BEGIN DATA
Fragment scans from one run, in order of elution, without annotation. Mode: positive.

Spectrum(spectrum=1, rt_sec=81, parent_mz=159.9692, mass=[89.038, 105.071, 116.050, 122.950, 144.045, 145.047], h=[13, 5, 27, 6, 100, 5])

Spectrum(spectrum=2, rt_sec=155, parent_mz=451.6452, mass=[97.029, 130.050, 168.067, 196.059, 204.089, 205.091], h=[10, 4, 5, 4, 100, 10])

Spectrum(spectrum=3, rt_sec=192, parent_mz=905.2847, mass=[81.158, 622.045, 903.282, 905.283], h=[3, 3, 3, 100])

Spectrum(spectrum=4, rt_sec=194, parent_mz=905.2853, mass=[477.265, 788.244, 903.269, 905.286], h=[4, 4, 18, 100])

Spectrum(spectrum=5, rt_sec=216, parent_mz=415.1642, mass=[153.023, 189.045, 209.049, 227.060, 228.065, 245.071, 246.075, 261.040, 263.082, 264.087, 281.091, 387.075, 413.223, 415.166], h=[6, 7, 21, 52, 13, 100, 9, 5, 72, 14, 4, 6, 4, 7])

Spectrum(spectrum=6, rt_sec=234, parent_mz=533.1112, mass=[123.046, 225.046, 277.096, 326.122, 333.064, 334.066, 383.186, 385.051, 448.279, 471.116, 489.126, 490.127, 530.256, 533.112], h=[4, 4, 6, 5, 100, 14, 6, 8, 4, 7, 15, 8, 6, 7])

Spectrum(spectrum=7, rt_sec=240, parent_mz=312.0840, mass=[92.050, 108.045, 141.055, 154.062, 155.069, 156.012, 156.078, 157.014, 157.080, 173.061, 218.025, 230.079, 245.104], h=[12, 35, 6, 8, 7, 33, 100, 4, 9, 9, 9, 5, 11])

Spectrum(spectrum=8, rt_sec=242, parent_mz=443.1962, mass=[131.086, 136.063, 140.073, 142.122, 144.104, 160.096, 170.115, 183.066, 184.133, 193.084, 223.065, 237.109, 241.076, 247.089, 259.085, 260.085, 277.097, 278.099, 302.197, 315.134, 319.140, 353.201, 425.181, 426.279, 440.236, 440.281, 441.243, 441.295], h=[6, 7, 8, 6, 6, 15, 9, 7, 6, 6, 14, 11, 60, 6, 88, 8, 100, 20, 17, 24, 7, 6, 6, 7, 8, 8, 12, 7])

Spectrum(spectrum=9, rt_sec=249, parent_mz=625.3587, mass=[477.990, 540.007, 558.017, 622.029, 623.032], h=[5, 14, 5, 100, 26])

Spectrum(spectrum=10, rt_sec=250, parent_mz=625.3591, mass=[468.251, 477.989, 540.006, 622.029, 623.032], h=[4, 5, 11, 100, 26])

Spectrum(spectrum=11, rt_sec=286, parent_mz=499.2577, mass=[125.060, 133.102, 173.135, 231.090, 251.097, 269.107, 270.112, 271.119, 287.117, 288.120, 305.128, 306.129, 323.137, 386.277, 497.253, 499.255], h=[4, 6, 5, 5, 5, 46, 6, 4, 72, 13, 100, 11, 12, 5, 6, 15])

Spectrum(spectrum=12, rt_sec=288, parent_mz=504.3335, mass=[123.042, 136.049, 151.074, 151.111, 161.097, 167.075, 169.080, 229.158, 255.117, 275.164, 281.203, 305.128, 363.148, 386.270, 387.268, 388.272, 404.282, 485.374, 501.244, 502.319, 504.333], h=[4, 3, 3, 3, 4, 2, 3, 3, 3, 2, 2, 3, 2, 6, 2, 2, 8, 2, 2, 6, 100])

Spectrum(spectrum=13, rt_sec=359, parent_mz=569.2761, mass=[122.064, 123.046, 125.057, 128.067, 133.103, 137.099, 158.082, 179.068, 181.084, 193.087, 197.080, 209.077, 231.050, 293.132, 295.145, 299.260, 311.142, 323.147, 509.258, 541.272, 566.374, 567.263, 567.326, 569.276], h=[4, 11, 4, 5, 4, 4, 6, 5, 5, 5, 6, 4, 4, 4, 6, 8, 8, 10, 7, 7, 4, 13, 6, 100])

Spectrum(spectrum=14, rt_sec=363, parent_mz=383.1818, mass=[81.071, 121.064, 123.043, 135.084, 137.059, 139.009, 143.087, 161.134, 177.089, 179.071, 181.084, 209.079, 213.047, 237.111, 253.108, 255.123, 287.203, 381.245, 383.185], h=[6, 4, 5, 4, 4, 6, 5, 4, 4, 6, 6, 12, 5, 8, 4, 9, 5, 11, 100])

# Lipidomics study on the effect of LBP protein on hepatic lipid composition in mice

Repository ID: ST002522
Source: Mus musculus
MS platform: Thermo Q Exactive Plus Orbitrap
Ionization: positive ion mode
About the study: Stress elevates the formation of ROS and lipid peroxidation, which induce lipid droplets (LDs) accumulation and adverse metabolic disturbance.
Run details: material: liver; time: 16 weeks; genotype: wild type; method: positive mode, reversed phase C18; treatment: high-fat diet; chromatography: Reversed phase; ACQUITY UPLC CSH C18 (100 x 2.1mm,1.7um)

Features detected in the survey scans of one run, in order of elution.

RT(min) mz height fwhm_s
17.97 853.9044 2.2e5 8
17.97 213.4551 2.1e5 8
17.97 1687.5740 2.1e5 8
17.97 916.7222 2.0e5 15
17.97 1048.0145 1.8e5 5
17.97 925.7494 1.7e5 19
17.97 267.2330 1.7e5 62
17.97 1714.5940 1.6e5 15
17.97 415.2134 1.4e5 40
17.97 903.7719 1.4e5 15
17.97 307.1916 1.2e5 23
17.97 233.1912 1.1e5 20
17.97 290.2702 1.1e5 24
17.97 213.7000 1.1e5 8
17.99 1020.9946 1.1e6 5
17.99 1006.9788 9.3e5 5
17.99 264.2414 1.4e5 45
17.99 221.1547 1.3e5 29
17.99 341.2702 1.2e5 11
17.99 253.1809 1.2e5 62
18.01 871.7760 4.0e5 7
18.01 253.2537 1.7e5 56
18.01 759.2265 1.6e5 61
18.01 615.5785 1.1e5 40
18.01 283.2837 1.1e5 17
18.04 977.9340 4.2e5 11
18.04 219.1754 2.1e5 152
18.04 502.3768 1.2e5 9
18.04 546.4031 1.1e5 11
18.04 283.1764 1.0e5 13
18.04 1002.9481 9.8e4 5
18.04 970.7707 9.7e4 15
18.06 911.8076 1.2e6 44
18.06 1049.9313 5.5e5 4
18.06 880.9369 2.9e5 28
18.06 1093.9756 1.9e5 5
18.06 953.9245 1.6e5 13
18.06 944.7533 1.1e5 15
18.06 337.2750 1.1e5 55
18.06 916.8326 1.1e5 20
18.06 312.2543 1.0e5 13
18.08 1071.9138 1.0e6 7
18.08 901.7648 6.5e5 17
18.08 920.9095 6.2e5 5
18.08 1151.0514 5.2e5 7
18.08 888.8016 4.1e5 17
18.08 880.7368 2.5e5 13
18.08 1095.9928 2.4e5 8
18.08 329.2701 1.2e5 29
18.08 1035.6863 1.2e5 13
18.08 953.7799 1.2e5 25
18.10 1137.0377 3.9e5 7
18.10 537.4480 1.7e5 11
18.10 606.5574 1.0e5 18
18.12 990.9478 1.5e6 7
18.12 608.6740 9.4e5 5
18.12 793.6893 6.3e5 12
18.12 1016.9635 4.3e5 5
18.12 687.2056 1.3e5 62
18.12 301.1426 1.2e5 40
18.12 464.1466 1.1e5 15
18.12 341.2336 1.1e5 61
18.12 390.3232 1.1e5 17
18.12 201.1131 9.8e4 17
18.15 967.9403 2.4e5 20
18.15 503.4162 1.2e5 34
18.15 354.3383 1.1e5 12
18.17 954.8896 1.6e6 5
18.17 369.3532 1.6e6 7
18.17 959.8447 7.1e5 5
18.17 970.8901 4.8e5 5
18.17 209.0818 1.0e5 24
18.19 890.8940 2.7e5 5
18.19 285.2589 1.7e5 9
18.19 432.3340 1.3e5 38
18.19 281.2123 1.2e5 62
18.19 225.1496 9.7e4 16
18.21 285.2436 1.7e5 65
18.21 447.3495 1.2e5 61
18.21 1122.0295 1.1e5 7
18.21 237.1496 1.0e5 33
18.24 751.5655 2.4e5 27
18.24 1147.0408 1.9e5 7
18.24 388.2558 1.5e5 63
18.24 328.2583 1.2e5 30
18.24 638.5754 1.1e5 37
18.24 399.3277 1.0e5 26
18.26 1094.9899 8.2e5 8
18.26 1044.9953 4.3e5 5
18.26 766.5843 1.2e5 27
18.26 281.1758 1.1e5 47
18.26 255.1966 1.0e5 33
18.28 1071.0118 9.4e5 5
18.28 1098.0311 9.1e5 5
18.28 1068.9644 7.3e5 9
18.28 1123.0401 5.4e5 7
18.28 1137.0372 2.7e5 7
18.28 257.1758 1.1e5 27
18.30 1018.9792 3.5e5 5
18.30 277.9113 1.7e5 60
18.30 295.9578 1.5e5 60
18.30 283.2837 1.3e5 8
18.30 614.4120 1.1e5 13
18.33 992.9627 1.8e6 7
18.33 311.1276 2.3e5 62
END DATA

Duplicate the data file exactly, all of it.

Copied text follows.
Fragment scans from one run, in order of elution, without annotation. Mode: positive.

Spectrum(spectrum=1, rt_sec=81, parent_mz=159.9692, mass=[89.038, 105.071, 116.050, 122.950, 144.045, 145.047], h=[13, 5, 27, 6, 100, 5])

Spectrum(spectrum=2, rt_sec=155, parent_mz=451.6452, mass=[97.029, 130.050, 168.067, 196.059, 204.089, 205.091], h=[10, 4, 5, 4, 100, 10])

Spectrum(spectrum=3, rt_sec=192, parent_mz=905.2847, mass=[81.158, 622.045, 903.282, 905.283], h=[3, 3, 3, 100])

Spectrum(spectrum=4, rt_sec=194, parent_mz=905.2853, mass=[477.265, 788.244, 903.269, 905.286], h=[4, 4, 18, 100])

Spectrum(spectrum=5, rt_sec=216, parent_mz=415.1642, mass=[153.023, 189.045, 209.049, 227.060, 228.065, 245.071, 246.075, 261.040, 263.082, 264.087, 281.091, 387.075, 413.223, 415.166], h=[6, 7, 21, 52, 13, 100, 9, 5, 72, 14, 4, 6, 4, 7])

Spectrum(spectrum=6, rt_sec=234, parent_mz=533.1112, mass=[123.046, 225.046, 277.096, 326.122, 333.064, 334.066, 383.186, 385.051, 448.279, 471.116, 489.126, 490.127, 530.256, 533.112], h=[4, 4, 6, 5, 100, 14, 6, 8, 4, 7, 15, 8, 6, 7])

Spectrum(spectrum=7, rt_sec=240, parent_mz=312.0840, mass=[92.050, 108.045, 141.055, 154.062, 155.069, 156.012, 156.078, 157.014, 157.080, 173.061, 218.025, 230.079, 245.104], h=[12, 35, 6, 8, 7, 33, 100, 4, 9, 9, 9, 5, 11])

Spectrum(spectrum=8, rt_sec=242, parent_mz=443.1962, mass=[131.086, 136.063, 140.073, 142.122, 144.104, 160.096, 170.115, 183.066, 184.133, 193.084, 223.065, 237.109, 241.076, 247.089, 259.085, 260.085, 277.097, 278.099, 302.197, 315.134, 319.140, 353.201, 425.181, 426.279, 440.236, 440.281, 441.243, 441.295], h=[6, 7, 8, 6, 6, 15, 9, 7, 6, 6, 14, 11, 60, 6, 88, 8, 100, 20, 17, 24, 7, 6, 6, 7, 8, 8, 12, 7])

Spectrum(spectrum=9, rt_sec=249, parent_mz=625.3587, mass=[477.990, 540.007, 558.017, 622.029, 623.032], h=[5, 14, 5, 100, 26])

Spectrum(spectrum=10, rt_sec=250, parent_mz=625.3591, mass=[468.251, 477.989, 540.006, 622.029, 623.032], h=[4, 5, 11, 100, 26])

Spectrum(spectrum=11, rt_sec=286, parent_mz=499.2577, mass=[125.060, 133.102, 173.135, 231.090, 251.097, 269.107, 270.112, 271.119, 287.117, 288.120, 305.128, 306.129, 323.137, 386.277, 497.253, 499.255], h=[4, 6, 5, 5, 5, 46, 6, 4, 72, 13, 100, 11, 12, 5, 6, 15])

Spectrum(spectrum=12, rt_sec=288, parent_mz=504.3335, mass=[123.042, 136.049, 151.074, 151.111, 161.097, 167.075, 169.080, 229.158, 255.117, 275.164, 281.203, 305.128, 363.148, 386.270, 387.268, 388.272, 404.282, 485.374, 501.244, 502.319, 504.333], h=[4, 3, 3, 3, 4, 2, 3, 3, 3, 2, 2, 3, 2, 6, 2, 2, 8, 2, 2, 6, 100])

Spectrum(spectrum=13, rt_sec=359, parent_mz=569.2761, mass=[122.064, 123.046, 125.057, 128.067, 133.103, 137.099, 158.082, 179.068, 181.084, 193.087, 197.080, 209.077, 231.050, 293.132, 295.145, 299.260, 311.142, 323.147, 509.258, 541.272, 566.374, 567.263, 567.326, 569.276], h=[4, 11, 4, 5, 4, 4, 6, 5, 5, 5, 6, 4, 4, 4, 6, 8, 8, 10, 7, 7, 4, 13, 6, 100])

Spectrum(spectrum=14, rt_sec=363, parent_mz=383.1818, mass=[81.071, 121.064, 123.043, 135.084, 137.059, 139.009, 143.087, 161.134, 177.089, 179.071, 181.084, 209.079, 213.047, 237.111, 253.108, 255.123, 287.203, 381.245, 383.185], h=[6, 4, 5, 4, 4, 6, 5, 4, 4, 6, 6, 12, 5, 8, 4, 9, 5, 11, 100])

# Lipidomics study on the effect of LBP protein on hepatic lipid composition in mice

Repository ID: ST002522
Source: Mus musculus
MS platform: Thermo Q Exactive Plus Orbitrap
Ionization: positive ion mode
About the study: Stress elevates the formation of ROS and lipid peroxidation, which induce lipid droplets (LDs) accumulation and adverse metabolic disturbance.
Run details: material: liver; time: 16 weeks; genotype: wild type; method: positive mode, reversed phase C18; treatment: high-fat diet; chromatography: Reversed phase; ACQUITY UPLC CSH C18 (100 x 2.1mm,1.7um)

Features detected in the survey scans of one run, in order of elution.

RT(min) mz height fwhm_s
17.97 853.9044 2.2e5 8
17.97 213.4551 2.1e5 8
17.97 1687.5740 2.1e5 8
17.97 916.7222 2.0e5 15
17.97 1048.0145 1.8e5 5
17.97 925.7494 1.7e5 19
17.97 267.2330 1.7e5 62
17.97 1714.5940 1.6e5 15
17.97 415.2134 1.4e5 40
17.97 903.7719 1.4e5 15
17.97 307.1916 1.2e5 23
17.97 233.1912 1.1e5 20
17.97 290.2702 1.1e5 24
17.97 213.7000 1.1e5 8
17.99 1020.9946 1.1e6 5
17.99 1006.9788 9.3e5 5
17.99 264.2414 1.4e5 45
17.99 221.1547 1.3e5 29
17.99 341.2702 1.2e5 11
17.99 253.1809 1.2e5 62
18.01 871.7760 4.0e5 7
18.01 253.2537 1.7e5 56
18.01 759.2265 1.6e5 61
18.01 615.5785 1.1e5 40
18.01 283.2837 1.1e5 17
18.04 977.9340 4.2e5 11
18.04 219.1754 2.1e5 152
18.04 502.3768 1.2e5 9
18.04 546.4031 1.1e5 11
18.04 283.1764 1.0e5 13
18.04 1002.9481 9.8e4 5
18.04 970.7707 9.7e4 15
18.06 911.8076 1.2e6 44
18.06 1049.9313 5.5e5 4
18.06 880.9369 2.9e5 28
18.06 1093.9756 1.9e5 5
18.06 953.9245 1.6e5 13
18.06 944.7533 1.1e5 15
18.06 337.2750 1.1e5 55
18.06 916.8326 1.1e5 20
18.06 312.2543 1.0e5 13
18.08 1071.9138 1.0e6 7
18.08 901.7648 6.5e5 17
18.08 920.9095 6.2e5 5
18.08 1151.0514 5.2e5 7
18.08 888.8016 4.1e5 17
18.08 880.7368 2.5e5 13
18.08 1095.9928 2.4e5 8
18.08 329.2701 1.2e5 29
18.08 1035.6863 1.2e5 13
18.08 953.7799 1.2e5 25
18.10 1137.0377 3.9e5 7
18.10 537.4480 1.7e5 11
18.10 606.5574 1.0e5 18
18.12 990.9478 1.5e6 7
18.12 608.6740 9.4e5 5
18.12 793.6893 6.3e5 12
18.12 1016.9635 4.3e5 5
18.12 687.2056 1.3e5 62
18.12 301.1426 1.2e5 40
18.12 464.1466 1.1e5 15
18.12 341.2336 1.1e5 61
18.12 390.3232 1.1e5 17
18.12 201.1131 9.8e4 17
18.15 967.9403 2.4e5 20
18.15 503.4162 1.2e5 34
18.15 354.3383 1.1e5 12
18.17 954.8896 1.6e6 5
18.17 369.3532 1.6e6 7
18.17 959.8447 7.1e5 5
18.17 970.8901 4.8e5 5
18.17 209.0818 1.0e5 24
18.19 890.8940 2.7e5 5
18.19 285.2589 1.7e5 9
18.19 432.3340 1.3e5 38
18.19 281.2123 1.2e5 62
18.19 225.1496 9.7e4 16
18.21 285.2436 1.7e5 65
18.21 447.3495 1.2e5 61
18.21 1122.0295 1.1e5 7
18.21 237.1496 1.0e5 33
18.24 751.5655 2.4e5 27
18.24 1147.0408 1.9e5 7
18.24 388.2558 1.5e5 63
18.24 328.2583 1.2e5 30
18.24 638.5754 1.1e5 37
18.24 399.3277 1.0e5 26
18.26 1094.9899 8.2e5 8
18.26 1044.9953 4.3e5 5
18.26 766.5843 1.2e5 27
18.26 281.1758 1.1e5 47
18.26 255.1966 1.0e5 33
18.28 1071.0118 9.4e5 5
18.28 1098.0311 9.1e5 5
18.28 1068.9644 7.3e5 9
18.28 1123.0401 5.4e5 7
18.28 1137.0372 2.7e5 7
18.28 257.1758 1.1e5 27
18.30 1018.9792 3.5e5 5
18.30 277.9113 1.7e5 60
18.30 295.9578 1.5e5 60
18.30 283.2837 1.3e5 8
18.30 614.4120 1.1e5 13
18.33 992.9627 1.8e6 7
18.33 311.1276 2.3e5 62